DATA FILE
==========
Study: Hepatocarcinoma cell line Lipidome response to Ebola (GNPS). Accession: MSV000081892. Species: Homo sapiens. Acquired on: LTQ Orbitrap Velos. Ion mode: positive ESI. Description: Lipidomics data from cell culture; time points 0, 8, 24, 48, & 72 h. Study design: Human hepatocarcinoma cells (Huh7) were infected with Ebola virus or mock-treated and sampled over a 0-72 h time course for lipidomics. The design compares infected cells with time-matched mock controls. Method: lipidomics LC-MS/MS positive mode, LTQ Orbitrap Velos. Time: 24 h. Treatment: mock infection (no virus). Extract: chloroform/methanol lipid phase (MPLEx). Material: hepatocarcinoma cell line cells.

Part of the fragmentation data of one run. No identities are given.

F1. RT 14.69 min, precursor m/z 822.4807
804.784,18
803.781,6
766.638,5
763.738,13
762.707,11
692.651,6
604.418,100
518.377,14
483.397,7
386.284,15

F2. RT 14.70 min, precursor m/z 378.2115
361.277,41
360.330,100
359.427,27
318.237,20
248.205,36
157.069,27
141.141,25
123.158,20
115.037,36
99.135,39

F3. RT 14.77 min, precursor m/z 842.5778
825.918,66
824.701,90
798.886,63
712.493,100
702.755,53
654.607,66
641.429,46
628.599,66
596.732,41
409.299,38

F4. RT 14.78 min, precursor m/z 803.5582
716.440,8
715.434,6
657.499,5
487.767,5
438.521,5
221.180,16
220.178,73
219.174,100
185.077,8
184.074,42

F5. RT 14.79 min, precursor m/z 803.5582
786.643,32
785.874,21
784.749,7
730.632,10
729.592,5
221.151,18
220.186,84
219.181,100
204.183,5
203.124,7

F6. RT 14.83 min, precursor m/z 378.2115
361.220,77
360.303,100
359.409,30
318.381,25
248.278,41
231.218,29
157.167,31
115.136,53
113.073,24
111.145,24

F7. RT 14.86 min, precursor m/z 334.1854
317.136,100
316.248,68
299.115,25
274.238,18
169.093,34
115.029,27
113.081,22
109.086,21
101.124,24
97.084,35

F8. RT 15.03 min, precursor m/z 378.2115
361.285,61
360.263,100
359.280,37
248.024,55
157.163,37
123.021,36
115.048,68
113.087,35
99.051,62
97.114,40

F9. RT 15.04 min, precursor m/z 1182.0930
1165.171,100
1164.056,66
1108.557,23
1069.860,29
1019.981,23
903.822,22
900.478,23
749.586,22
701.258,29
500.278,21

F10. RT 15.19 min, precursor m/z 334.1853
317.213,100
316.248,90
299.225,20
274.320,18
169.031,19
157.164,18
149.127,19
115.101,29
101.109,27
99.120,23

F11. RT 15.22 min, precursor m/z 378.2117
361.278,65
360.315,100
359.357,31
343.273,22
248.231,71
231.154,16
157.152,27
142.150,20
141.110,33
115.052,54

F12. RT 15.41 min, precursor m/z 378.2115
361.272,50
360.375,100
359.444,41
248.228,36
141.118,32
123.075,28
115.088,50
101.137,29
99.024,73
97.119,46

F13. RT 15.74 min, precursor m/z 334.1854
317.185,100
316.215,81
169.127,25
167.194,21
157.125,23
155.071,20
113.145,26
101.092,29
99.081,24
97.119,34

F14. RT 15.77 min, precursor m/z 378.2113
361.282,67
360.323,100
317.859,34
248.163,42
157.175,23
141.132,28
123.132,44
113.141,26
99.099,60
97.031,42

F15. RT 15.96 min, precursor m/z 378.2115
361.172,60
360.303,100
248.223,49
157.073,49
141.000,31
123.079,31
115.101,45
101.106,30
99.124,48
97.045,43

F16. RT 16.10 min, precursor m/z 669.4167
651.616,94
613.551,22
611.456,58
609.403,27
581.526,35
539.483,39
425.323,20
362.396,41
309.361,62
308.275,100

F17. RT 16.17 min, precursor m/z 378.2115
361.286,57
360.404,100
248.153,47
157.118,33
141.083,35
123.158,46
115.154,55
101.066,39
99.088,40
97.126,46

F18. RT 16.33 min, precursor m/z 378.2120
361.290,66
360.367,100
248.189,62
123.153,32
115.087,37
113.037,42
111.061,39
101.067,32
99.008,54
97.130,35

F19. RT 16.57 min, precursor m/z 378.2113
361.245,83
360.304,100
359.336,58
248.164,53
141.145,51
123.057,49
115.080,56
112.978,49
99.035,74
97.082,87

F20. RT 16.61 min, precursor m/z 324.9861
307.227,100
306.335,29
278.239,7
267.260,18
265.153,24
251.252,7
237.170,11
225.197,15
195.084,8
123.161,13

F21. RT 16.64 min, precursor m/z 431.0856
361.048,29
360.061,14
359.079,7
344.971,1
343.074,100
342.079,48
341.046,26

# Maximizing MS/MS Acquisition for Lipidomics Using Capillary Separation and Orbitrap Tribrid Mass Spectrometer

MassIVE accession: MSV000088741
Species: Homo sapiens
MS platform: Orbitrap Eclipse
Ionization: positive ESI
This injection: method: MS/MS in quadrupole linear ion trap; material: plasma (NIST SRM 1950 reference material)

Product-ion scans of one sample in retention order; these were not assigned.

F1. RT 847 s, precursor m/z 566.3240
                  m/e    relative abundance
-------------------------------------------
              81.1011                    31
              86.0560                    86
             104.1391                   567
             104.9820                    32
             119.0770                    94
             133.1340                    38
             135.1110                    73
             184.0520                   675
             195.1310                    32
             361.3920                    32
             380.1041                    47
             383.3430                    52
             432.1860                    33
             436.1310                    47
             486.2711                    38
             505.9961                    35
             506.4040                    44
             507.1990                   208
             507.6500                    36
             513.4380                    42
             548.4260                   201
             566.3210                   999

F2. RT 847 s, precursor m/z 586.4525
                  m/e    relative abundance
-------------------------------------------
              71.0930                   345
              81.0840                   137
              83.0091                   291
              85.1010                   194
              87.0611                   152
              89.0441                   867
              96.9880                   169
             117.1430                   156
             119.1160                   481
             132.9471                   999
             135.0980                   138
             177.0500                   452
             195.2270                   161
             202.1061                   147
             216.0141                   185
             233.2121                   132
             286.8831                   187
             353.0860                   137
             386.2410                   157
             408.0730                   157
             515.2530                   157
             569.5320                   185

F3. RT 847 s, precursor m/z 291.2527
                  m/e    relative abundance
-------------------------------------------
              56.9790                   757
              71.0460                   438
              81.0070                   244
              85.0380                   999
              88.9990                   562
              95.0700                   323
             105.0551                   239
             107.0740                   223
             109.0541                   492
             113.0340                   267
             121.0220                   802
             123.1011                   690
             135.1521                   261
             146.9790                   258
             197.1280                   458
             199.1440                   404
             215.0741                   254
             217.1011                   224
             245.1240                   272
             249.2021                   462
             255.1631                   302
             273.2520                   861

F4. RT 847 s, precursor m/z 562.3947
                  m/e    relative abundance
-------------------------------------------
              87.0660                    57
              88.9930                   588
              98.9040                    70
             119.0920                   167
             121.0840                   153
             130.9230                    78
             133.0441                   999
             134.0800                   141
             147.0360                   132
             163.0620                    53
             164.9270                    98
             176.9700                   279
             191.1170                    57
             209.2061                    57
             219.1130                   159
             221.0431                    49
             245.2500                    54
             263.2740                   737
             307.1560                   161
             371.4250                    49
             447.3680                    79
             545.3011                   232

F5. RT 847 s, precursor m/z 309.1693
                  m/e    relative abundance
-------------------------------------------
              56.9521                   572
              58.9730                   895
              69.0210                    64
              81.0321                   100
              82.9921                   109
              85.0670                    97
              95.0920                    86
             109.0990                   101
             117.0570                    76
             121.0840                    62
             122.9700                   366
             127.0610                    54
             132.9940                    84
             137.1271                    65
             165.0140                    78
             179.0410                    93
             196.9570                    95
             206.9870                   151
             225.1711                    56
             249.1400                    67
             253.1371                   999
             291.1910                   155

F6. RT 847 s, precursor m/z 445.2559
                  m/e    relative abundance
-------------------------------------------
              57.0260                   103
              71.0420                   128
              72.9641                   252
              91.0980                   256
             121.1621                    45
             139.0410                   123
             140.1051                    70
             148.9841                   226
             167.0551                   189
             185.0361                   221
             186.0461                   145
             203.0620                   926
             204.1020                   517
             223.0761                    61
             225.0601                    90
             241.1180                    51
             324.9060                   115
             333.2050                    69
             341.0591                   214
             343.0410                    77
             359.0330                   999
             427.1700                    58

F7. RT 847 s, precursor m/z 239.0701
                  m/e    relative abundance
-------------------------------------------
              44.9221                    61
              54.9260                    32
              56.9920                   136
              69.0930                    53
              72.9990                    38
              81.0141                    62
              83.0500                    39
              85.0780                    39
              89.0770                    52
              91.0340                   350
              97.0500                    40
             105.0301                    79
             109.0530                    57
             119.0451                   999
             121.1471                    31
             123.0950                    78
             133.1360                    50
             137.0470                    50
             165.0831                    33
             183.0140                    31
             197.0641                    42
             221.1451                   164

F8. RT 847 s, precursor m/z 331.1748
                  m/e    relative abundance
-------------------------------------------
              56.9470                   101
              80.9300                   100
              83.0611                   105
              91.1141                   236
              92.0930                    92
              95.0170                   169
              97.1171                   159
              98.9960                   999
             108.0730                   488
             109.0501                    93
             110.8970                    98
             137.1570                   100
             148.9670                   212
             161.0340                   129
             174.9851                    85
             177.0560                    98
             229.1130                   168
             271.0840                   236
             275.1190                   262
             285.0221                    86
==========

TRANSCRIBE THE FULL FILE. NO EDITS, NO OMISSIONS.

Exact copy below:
Study: Hepatocarcinoma cell line Lipidome response to Ebola (GNPS). Accession: MSV000081892. Species: Homo sapiens. Acquired on: LTQ Orbitrap Velos. Ion mode: positive ESI. Description: Lipidomics data from cell culture; time points 0, 8, 24, 48, & 72 h. Study design: Human hepatocarcinoma cells (Huh7) were infected with Ebola virus or mock-treated and sampled over a 0-72 h time course for lipidomics. The design compares infected cells with time-matched mock controls. Method: lipidomics LC-MS/MS positive mode, LTQ Orbitrap Velos. Time: 24 h. Treatment: mock infection (no virus). Extract: chloroform/methanol lipid phase (MPLEx). Material: hepatocarcinoma cell line cells.

Part of the fragmentation data of one run. No identities are given.

F1. RT 14.69 min, precursor m/z 822.4807
804.784,18
803.781,6
766.638,5
763.738,13
762.707,11
692.651,6
604.418,100
518.377,14
483.397,7
386.284,15

F2. RT 14.70 min, precursor m/z 378.2115
361.277,41
360.330,100
359.427,27
318.237,20
248.205,36
157.069,27
141.141,25
123.158,20
115.037,36
99.135,39

F3. RT 14.77 min, precursor m/z 842.5778
825.918,66
824.701,90
798.886,63
712.493,100
702.755,53
654.607,66
641.429,46
628.599,66
596.732,41
409.299,38

F4. RT 14.78 min, precursor m/z 803.5582
716.440,8
715.434,6
657.499,5
487.767,5
438.521,5
221.180,16
220.178,73
219.174,100
185.077,8
184.074,42

F5. RT 14.79 min, precursor m/z 803.5582
786.643,32
785.874,21
784.749,7
730.632,10
729.592,5
221.151,18
220.186,84
219.181,100
204.183,5
203.124,7

F6. RT 14.83 min, precursor m/z 378.2115
361.220,77
360.303,100
359.409,30
318.381,25
248.278,41
231.218,29
157.167,31
115.136,53
113.073,24
111.145,24

F7. RT 14.86 min, precursor m/z 334.1854
317.136,100
316.248,68
299.115,25
274.238,18
169.093,34
115.029,27
113.081,22
109.086,21
101.124,24
97.084,35

F8. RT 15.03 min, precursor m/z 378.2115
361.285,61
360.263,100
359.280,37
248.024,55
157.163,37
123.021,36
115.048,68
113.087,35
99.051,62
97.114,40

F9. RT 15.04 min, precursor m/z 1182.0930
1165.171,100
1164.056,66
1108.557,23
1069.860,29
1019.981,23
903.822,22
900.478,23
749.586,22
701.258,29
500.278,21

F10. RT 15.19 min, precursor m/z 334.1853
317.213,100
316.248,90
299.225,20
274.320,18
169.031,19
157.164,18
149.127,19
115.101,29
101.109,27
99.120,23

F11. RT 15.22 min, precursor m/z 378.2117
361.278,65
360.315,100
359.357,31
343.273,22
248.231,71
231.154,16
157.152,27
142.150,20
141.110,33
115.052,54

F12. RT 15.41 min, precursor m/z 378.2115
361.272,50
360.375,100
359.444,41
248.228,36
141.118,32
123.075,28
115.088,50
101.137,29
99.024,73
97.119,46

F13. RT 15.74 min, precursor m/z 334.1854
317.185,100
316.215,81
169.127,25
167.194,21
157.125,23
155.071,20
113.145,26
101.092,29
99.081,24
97.119,34

F14. RT 15.77 min, precursor m/z 378.2113
361.282,67
360.323,100
317.859,34
248.163,42
157.175,23
141.132,28
123.132,44
113.141,26
99.099,60
97.031,42

F15. RT 15.96 min, precursor m/z 378.2115
361.172,60
360.303,100
248.223,49
157.073,49
141.000,31
123.079,31
115.101,45
101.106,30
99.124,48
97.045,43

F16. RT 16.10 min, precursor m/z 669.4167
651.616,94
613.551,22
611.456,58
609.403,27
581.526,35
539.483,39
425.323,20
362.396,41
309.361,62
308.275,100

F17. RT 16.17 min, precursor m/z 378.2115
361.286,57
360.404,100
248.153,47
157.118,33
141.083,35
123.158,46
115.154,55
101.066,39
99.088,40
97.126,46

F18. RT 16.33 min, precursor m/z 378.2120
361.290,66
360.367,100
248.189,62
123.153,32
115.087,37
113.037,42
111.061,39
101.067,32
99.008,54
97.130,35

F19. RT 16.57 min, precursor m/z 378.2113
361.245,83
360.304,100
359.336,58
248.164,53
141.145,51
123.057,49
115.080,56
112.978,49
99.035,74
97.082,87

F20. RT 16.61 min, precursor m/z 324.9861
307.227,100
306.335,29
278.239,7
267.260,18
265.153,24
251.252,7
237.170,11
225.197,15
195.084,8
123.161,13

F21. RT 16.64 min, precursor m/z 431.0856
361.048,29
360.061,14
359.079,7
344.971,1
343.074,100
342.079,48
341.046,26

# Maximizing MS/MS Acquisition for Lipidomics Using Capillary Separation and Orbitrap Tribrid Mass Spectrometer

MassIVE accession: MSV000088741
Species: Homo sapiens
MS platform: Orbitrap Eclipse
Ionization: positive ESI
This injection: method: MS/MS in quadrupole linear ion trap; material: plasma (NIST SRM 1950 reference material)

Product-ion scans of one sample in retention order; these were not assigned.

F1. RT 847 s, precursor m/z 566.3240
                  m/e    relative abundance
-------------------------------------------
              81.1011                    31
              86.0560                    86
             104.1391                   567
             104.9820                    32
             119.0770                    94
             133.1340                    38
             135.1110                    73
             184.0520                   675
             195.1310                    32
             361.3920                    32
             380.1041                    47
             383.3430                    52
             432.1860                    33
             436.1310                    47
             486.2711                    38
             505.9961                    35
             506.4040                    44
             507.1990                   208
             507.6500                    36
             513.4380                    42
             548.4260                   201
             566.3210                   999

F2. RT 847 s, precursor m/z 586.4525
                  m/e    relative abundance
-------------------------------------------
              71.0930                   345
              81.0840                   137
              83.0091                   291
              85.1010                   194
              87.0611                   152
              89.0441                   867
              96.9880                   169
             117.1430                   156
             119.1160                   481
             132.9471                   999
             135.0980                   138
             177.0500                   452
             195.2270                   161
             202.1061                   147
             216.0141                   185
             233.2121                   132
             286.8831                   187
             353.0860                   137
             386.2410                   157
             408.0730                   157
             515.2530                   157
             569.5320                   185

F3. RT 847 s, precursor m/z 291.2527
                  m/e    relative abundance
-------------------------------------------
              56.9790                   757
              71.0460                   438
              81.0070                   244
              85.0380                   999
              88.9990                   562
              95.0700                   323
             105.0551                   239
             107.0740                   223
             109.0541                   492
             113.0340                   267
             121.0220                   802
             123.1011                   690
             135.1521                   261
             146.9790                   258
             197.1280                   458
             199.1440                   404
             215.0741                   254
             217.1011                   224
             245.1240                   272
             249.2021                   462
             255.1631                   302
             273.2520                   861

F4. RT 847 s, precursor m/z 562.3947
                  m/e    relative abundance
-------------------------------------------
              87.0660                    57
              88.9930                   588
              98.9040                    70
             119.0920                   167
             121.0840                   153
             130.9230                    78
             133.0441                   999
             134.0800                   141
             147.0360                   132
             163.0620                    53
             164.9270                    98
             176.9700                   279
             191.1170                    57
             209.2061                    57
             219.1130                   159
             221.0431                    49
             245.2500                    54
             263.2740                   737
             307.1560                   161
             371.4250                    49
             447.3680                    79
             545.3011                   232

F5. RT 847 s, precursor m/z 309.1693
                  m/e    relative abundance
-------------------------------------------
              56.9521                   572
              58.9730                   895
              69.0210                    64
              81.0321                   100
              82.9921                   109
              85.0670                    97
              95.0920                    86
             109.0990                   101
             117.0570                    76
             121.0840                    62
             122.9700                   366
             127.0610                    54
             132.9940                    84
             137.1271                    65
             165.0140                    78
             179.0410                    93
             196.9570                    95
             206.9870                   151
             225.1711                    56
             249.1400                    67
             253.1371                   999
             291.1910                   155

F6. RT 847 s, precursor m/z 445.2559
                  m/e    relative abundance
-------------------------------------------
              57.0260                   103
              71.0420                   128
              72.9641                   252
              91.0980                   256
             121.1621                    45
             139.0410                   123
             140.1051                    70
             148.9841                   226
             167.0551                   189
             185.0361                   221
             186.0461                   145
             203.0620                   926
             204.1020                   517
             223.0761                    61
             225.0601                    90
             241.1180                    51
             324.9060                   115
             333.2050                    69
             341.0591                   214
             343.0410                    77
             359.0330                   999
             427.1700                    58

F7. RT 847 s, precursor m/z 239.0701
                  m/e    relative abundance
-------------------------------------------
              44.9221                    61
              54.9260                    32
              56.9920                   136
              69.0930                    53
              72.9990                    38
              81.0141                    62
              83.0500                    39
              85.0780                    39
              89.0770                    52
              91.0340                   350
              97.0500                    40
             105.0301                    79
             109.0530                    57
             119.0451                   999
             121.1471                    31
             123.0950                    78
             133.1360                    50
             137.0470                    50
             165.0831                    33
             183.0140                    31
             197.0641                    42
             221.1451                   164

F8. RT 847 s, precursor m/z 331.1748
                  m/e    relative abundance
-------------------------------------------
              56.9470                   101
              80.9300                   100
              83.0611                   105
              91.1141                   236
              92.0930                    92
              95.0170                   169
              97.1171                   159
              98.9960                   999
             108.0730                   488
             109.0501                    93
             110.8970                    98
             137.1570                   100
             148.9670                   212
             161.0340                   129
             174.9851                    85
             177.0560                    98
             229.1130                   168
             271.0840                   236
             275.1190                   262
             285.0221                    86